Saturday, January 21, 2012

Richard III

Benjamin Curns in Henry VI, Part 3, 2011.  Photo by Tommy Thompson.
I had the pleasure of witnessing the dress rehearsal and the PWYW performance of Richard III the finale of the ASC's War of the Roses tetralogy, part of The Histories: The Rise and Fall of Kings. This series, which continues with The Life and Death of King John and Henry VIII, but particularly the tetralogy focusing on the War of the Roses, has gained a cult-like following among ASC regulars, and there was definitely more of a buzz in the air last night at the opening than normal. There was a playoff like atmosphere in the crowd and everyone seemed to be a little more serious than normal. Likewise, the actors seemed to step their game up even more than normal. Not one "prithee" was called and I didn't notice any errors at all. The intensity level of the actors from the dress to opening was kicked up several notches. One could tell that the actors take this play (and series) very seriously and some were wearing their emotions on their sleeves.

Richard III is one of my favorite of Shakespeare's plays. While the action is not of the same level as that of 3H6, the language is stunningly beautiful, well beyond that found in the the H6 plays. I had a few quibbles with themes/characters being cut in this production, most notably the ghosts of Henry VI and Ned Plantagenet, but I understand why that was done for the play is very long and there just aren't enough actors to cover all of the parts.

Once again, Benjamin Curns takes on the role of Richard of Gloucester and he of course dominates the stage. Simply put, this is Curns' crowning achievement and you would be wise to see it more than once. This performance ranks right up there with his Iago and Mephistopheles (unfortunately I missed his Macbeth and Hamlet). His performance in the final act is amazingly intense. It's easy to see that Curns is a fan of this series of plays and he definitely has studied the role and the production history of the play. I was very moved as the play came to its conclusion, not only because of the emotional performance but because the series is drawing to a close. I know I will probably see it at least three more times, but it's just one of those things you know you will remember and miss for the rest of your life.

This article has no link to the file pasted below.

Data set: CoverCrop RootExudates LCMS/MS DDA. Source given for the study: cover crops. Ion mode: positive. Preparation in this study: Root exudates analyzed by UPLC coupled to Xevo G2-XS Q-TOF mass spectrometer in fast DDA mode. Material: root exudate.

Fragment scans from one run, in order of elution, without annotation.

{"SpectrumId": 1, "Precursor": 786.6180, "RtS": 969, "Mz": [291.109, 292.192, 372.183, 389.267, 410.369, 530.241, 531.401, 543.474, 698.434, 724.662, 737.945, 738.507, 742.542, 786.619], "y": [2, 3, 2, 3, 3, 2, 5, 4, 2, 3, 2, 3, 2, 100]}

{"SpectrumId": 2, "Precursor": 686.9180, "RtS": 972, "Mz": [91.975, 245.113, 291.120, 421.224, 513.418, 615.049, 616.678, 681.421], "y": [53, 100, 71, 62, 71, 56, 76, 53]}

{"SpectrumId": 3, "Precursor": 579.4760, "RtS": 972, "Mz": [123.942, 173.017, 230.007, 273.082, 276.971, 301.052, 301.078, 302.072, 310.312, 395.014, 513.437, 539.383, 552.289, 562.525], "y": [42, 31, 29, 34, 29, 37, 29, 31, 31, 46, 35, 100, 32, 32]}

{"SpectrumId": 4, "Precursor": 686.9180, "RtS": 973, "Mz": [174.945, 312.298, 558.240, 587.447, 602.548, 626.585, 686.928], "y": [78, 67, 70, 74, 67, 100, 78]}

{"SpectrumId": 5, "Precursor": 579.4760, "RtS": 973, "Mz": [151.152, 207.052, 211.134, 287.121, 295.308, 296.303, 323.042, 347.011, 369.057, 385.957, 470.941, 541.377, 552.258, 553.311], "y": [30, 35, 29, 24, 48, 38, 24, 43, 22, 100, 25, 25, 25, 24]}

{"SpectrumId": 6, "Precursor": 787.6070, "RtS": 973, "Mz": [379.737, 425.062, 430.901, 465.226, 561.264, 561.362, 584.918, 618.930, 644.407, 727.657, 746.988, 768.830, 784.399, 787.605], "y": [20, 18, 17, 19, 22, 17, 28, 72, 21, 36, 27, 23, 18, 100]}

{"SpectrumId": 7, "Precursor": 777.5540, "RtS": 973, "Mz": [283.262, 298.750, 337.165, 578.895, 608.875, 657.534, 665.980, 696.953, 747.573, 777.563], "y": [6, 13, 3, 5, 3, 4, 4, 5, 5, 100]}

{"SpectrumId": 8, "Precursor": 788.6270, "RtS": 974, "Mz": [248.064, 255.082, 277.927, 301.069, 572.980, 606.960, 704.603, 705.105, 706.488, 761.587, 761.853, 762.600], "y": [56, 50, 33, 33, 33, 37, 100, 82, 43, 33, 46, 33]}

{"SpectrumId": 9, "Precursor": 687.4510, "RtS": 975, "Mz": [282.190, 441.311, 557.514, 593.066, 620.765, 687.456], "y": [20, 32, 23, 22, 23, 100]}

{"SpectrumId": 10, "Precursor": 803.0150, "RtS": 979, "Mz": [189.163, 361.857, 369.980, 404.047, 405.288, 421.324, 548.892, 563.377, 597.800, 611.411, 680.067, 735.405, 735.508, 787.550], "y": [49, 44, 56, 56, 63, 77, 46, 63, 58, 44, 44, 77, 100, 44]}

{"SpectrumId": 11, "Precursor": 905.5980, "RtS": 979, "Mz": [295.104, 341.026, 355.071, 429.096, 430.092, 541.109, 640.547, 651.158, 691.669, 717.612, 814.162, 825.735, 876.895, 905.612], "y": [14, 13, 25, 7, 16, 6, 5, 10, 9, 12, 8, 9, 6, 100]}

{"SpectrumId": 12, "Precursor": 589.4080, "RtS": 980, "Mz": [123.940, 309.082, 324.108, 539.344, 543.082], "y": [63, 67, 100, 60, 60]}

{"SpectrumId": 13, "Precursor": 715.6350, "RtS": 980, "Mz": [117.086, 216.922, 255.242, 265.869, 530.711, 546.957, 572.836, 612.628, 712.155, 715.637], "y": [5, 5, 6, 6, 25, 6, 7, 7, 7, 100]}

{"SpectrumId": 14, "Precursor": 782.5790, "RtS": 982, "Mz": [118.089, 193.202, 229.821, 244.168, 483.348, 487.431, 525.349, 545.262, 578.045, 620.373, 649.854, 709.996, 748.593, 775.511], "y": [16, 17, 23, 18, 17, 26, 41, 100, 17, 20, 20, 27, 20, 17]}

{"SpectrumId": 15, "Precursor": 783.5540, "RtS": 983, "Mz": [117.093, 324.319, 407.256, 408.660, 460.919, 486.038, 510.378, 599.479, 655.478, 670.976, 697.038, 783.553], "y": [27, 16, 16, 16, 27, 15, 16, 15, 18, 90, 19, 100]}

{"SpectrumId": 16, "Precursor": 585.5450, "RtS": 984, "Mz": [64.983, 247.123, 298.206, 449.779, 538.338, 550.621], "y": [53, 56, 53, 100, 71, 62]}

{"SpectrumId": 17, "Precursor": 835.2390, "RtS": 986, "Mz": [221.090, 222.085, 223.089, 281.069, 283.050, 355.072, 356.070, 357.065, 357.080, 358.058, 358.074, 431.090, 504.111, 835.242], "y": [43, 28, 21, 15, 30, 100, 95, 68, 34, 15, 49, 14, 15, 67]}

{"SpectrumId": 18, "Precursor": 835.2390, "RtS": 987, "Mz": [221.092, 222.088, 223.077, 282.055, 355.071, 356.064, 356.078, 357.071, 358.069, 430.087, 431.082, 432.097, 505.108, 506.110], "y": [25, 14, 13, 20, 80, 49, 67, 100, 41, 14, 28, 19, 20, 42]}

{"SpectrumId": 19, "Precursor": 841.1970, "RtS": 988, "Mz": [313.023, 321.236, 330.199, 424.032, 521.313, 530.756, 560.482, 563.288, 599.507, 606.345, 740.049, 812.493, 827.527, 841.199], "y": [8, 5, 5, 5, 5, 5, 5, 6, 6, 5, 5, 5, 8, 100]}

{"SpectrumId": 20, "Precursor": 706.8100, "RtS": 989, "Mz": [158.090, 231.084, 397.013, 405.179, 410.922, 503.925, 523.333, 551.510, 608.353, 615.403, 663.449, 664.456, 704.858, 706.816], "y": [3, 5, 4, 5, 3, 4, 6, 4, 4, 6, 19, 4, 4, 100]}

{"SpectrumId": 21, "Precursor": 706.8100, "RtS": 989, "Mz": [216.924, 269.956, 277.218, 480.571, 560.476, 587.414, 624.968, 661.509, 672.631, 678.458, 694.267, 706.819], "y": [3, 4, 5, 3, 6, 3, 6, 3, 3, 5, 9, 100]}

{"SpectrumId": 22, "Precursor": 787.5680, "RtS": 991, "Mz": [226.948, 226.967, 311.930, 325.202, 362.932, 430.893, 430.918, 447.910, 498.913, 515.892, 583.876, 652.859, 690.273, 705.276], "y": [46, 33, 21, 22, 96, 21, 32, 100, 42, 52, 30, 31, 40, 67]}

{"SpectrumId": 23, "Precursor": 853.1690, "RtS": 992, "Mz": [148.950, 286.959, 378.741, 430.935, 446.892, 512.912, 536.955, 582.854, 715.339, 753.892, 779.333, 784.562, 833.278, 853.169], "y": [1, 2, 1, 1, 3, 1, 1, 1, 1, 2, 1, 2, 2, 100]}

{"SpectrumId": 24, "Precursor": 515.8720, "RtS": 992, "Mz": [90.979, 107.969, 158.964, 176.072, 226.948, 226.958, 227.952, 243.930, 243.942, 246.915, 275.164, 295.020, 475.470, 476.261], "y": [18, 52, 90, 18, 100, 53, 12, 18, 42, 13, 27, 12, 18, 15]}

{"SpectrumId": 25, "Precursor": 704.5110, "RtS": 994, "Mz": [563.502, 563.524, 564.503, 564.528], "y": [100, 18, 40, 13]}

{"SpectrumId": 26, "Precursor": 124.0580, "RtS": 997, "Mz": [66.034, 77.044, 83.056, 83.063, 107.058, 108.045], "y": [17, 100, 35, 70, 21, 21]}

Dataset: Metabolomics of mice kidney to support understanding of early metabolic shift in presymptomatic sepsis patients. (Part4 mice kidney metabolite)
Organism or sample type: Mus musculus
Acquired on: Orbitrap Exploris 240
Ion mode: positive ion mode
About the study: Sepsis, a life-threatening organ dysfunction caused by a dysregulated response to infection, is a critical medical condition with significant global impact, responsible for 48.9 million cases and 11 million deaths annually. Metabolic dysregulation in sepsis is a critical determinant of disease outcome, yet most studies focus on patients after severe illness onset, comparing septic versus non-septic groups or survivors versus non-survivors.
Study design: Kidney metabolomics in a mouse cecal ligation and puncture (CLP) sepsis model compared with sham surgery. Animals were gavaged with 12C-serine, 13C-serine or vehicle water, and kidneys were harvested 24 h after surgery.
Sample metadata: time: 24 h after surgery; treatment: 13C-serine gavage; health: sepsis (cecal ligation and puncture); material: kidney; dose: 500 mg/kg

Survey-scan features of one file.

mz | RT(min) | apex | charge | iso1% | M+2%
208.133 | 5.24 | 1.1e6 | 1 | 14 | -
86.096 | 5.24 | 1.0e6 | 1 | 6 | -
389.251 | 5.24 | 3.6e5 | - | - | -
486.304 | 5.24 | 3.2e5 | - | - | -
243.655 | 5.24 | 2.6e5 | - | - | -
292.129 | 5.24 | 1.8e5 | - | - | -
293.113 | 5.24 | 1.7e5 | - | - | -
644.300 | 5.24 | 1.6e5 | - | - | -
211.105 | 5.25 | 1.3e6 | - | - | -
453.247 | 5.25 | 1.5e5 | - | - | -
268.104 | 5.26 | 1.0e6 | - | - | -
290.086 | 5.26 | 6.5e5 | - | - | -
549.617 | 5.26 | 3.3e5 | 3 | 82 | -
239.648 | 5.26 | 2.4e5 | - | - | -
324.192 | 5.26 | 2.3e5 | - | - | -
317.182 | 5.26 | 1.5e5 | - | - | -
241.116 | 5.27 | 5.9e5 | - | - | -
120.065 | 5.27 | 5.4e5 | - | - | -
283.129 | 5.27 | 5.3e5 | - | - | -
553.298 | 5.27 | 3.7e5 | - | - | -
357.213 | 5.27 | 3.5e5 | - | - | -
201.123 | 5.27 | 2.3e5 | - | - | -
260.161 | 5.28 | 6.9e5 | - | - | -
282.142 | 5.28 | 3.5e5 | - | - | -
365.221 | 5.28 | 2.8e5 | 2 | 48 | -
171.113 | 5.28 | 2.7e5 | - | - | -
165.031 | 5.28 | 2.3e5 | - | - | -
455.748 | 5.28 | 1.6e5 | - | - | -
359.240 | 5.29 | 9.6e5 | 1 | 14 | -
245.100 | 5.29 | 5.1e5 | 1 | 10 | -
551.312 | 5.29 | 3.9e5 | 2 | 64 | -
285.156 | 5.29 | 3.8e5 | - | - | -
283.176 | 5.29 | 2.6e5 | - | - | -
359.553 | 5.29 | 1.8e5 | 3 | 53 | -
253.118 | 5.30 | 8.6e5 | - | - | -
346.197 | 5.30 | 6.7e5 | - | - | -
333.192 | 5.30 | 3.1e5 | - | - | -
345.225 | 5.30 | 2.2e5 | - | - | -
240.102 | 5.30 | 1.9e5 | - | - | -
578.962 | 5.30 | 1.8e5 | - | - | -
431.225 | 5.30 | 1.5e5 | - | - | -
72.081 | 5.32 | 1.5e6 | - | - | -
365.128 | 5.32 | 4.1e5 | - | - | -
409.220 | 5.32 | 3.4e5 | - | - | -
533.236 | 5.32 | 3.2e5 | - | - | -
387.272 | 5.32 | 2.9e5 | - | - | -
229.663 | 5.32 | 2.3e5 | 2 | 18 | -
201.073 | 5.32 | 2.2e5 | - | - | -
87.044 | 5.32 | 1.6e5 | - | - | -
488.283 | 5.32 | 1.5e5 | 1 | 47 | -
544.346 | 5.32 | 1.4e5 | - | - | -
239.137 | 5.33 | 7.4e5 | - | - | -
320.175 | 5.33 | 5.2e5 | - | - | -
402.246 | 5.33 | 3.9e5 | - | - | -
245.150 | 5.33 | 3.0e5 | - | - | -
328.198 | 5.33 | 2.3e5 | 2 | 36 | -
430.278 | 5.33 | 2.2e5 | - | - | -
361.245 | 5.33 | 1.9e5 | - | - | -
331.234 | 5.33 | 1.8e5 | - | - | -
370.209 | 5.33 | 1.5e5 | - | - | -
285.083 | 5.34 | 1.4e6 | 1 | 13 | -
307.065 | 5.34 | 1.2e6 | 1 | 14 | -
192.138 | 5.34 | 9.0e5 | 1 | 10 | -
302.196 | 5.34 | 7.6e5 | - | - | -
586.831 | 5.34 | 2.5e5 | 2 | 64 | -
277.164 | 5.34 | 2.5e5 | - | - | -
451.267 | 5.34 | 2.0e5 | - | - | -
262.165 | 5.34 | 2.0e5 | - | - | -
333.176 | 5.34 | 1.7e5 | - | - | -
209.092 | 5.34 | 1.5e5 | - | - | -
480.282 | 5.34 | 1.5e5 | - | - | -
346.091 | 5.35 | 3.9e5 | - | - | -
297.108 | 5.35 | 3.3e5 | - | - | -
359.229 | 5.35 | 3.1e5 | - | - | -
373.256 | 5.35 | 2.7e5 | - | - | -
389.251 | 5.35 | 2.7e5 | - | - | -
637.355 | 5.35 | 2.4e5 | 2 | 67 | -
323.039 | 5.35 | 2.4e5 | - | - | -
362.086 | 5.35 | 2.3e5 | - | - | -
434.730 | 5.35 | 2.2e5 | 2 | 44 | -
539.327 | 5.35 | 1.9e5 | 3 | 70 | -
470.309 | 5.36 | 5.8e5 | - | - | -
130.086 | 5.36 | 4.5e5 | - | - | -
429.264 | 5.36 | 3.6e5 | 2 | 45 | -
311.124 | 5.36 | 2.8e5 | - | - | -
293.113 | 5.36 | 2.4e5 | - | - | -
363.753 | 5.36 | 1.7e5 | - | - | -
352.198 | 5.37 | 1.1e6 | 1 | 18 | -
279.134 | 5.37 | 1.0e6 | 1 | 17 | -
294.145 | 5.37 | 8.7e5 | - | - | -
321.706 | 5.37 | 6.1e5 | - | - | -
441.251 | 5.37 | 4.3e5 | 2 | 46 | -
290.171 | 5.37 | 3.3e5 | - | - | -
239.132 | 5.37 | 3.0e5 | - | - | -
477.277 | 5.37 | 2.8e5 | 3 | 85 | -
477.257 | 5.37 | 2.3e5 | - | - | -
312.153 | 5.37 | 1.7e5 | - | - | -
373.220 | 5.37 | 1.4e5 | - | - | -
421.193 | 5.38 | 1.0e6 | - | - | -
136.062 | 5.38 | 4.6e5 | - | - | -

Rene Thornton, Jr. turns in a wonderful and powerful performance as Buckingham, at one point leading the crowd on with a rousing speech full of confidence, hope, and deceit. Sarah Fallon, for the fourth time, takes her bow as Margaret, a role she will always be remembered for. She lets loose with her customary intensity, but picks it up a notch for this one. You can definitely tell she cherishes finishing out the role to its conclusion. She also turns in an amusing performance as young King Edward V, complete with some over stuffing. I'm not exactly sure where the obese Edward V idea came from (his father was in his last years), but it's funny. Brandi Rhome is wonderful as Anne Warwick/Queen Anne and as the smart-aleck young Richard of York. She also displays her beautiful singing voice on "The Dog Days Are Over" to begin the play. I'm really glad she came back to the stage this season. John Harrell, the only person to have a role in every single on of the Histories series, returns as Edward IV and brings his wonderful facial expressions along for the ride in his turn as James Tyrrel, murderer of the Princes in the Tower. Allison Glenzer turns in a powerfully gut-wrenching performance as Queen Elizabeth and Miriam Donald is strong as the wise but scarred Queen Mother/Duchess of York. Aidan O'Reilly is magnificent in one of the play's most poignant scenes: the death of Clarence. Chris Johnston and O'Reilly are impressive as the Boar's henchmen, the Cat and the Rat: Catesby and Ratcliffe. Daniel Kennedy's Hastings is not to be missed and his costume is right out of the Ric Flair and the Four Horsemen catalog. And of course, I would be negligent if I didn't mention the brief but stirring performance of Greg Phelps as Richmond (even though I was hoping he'd somehow lose to Richard).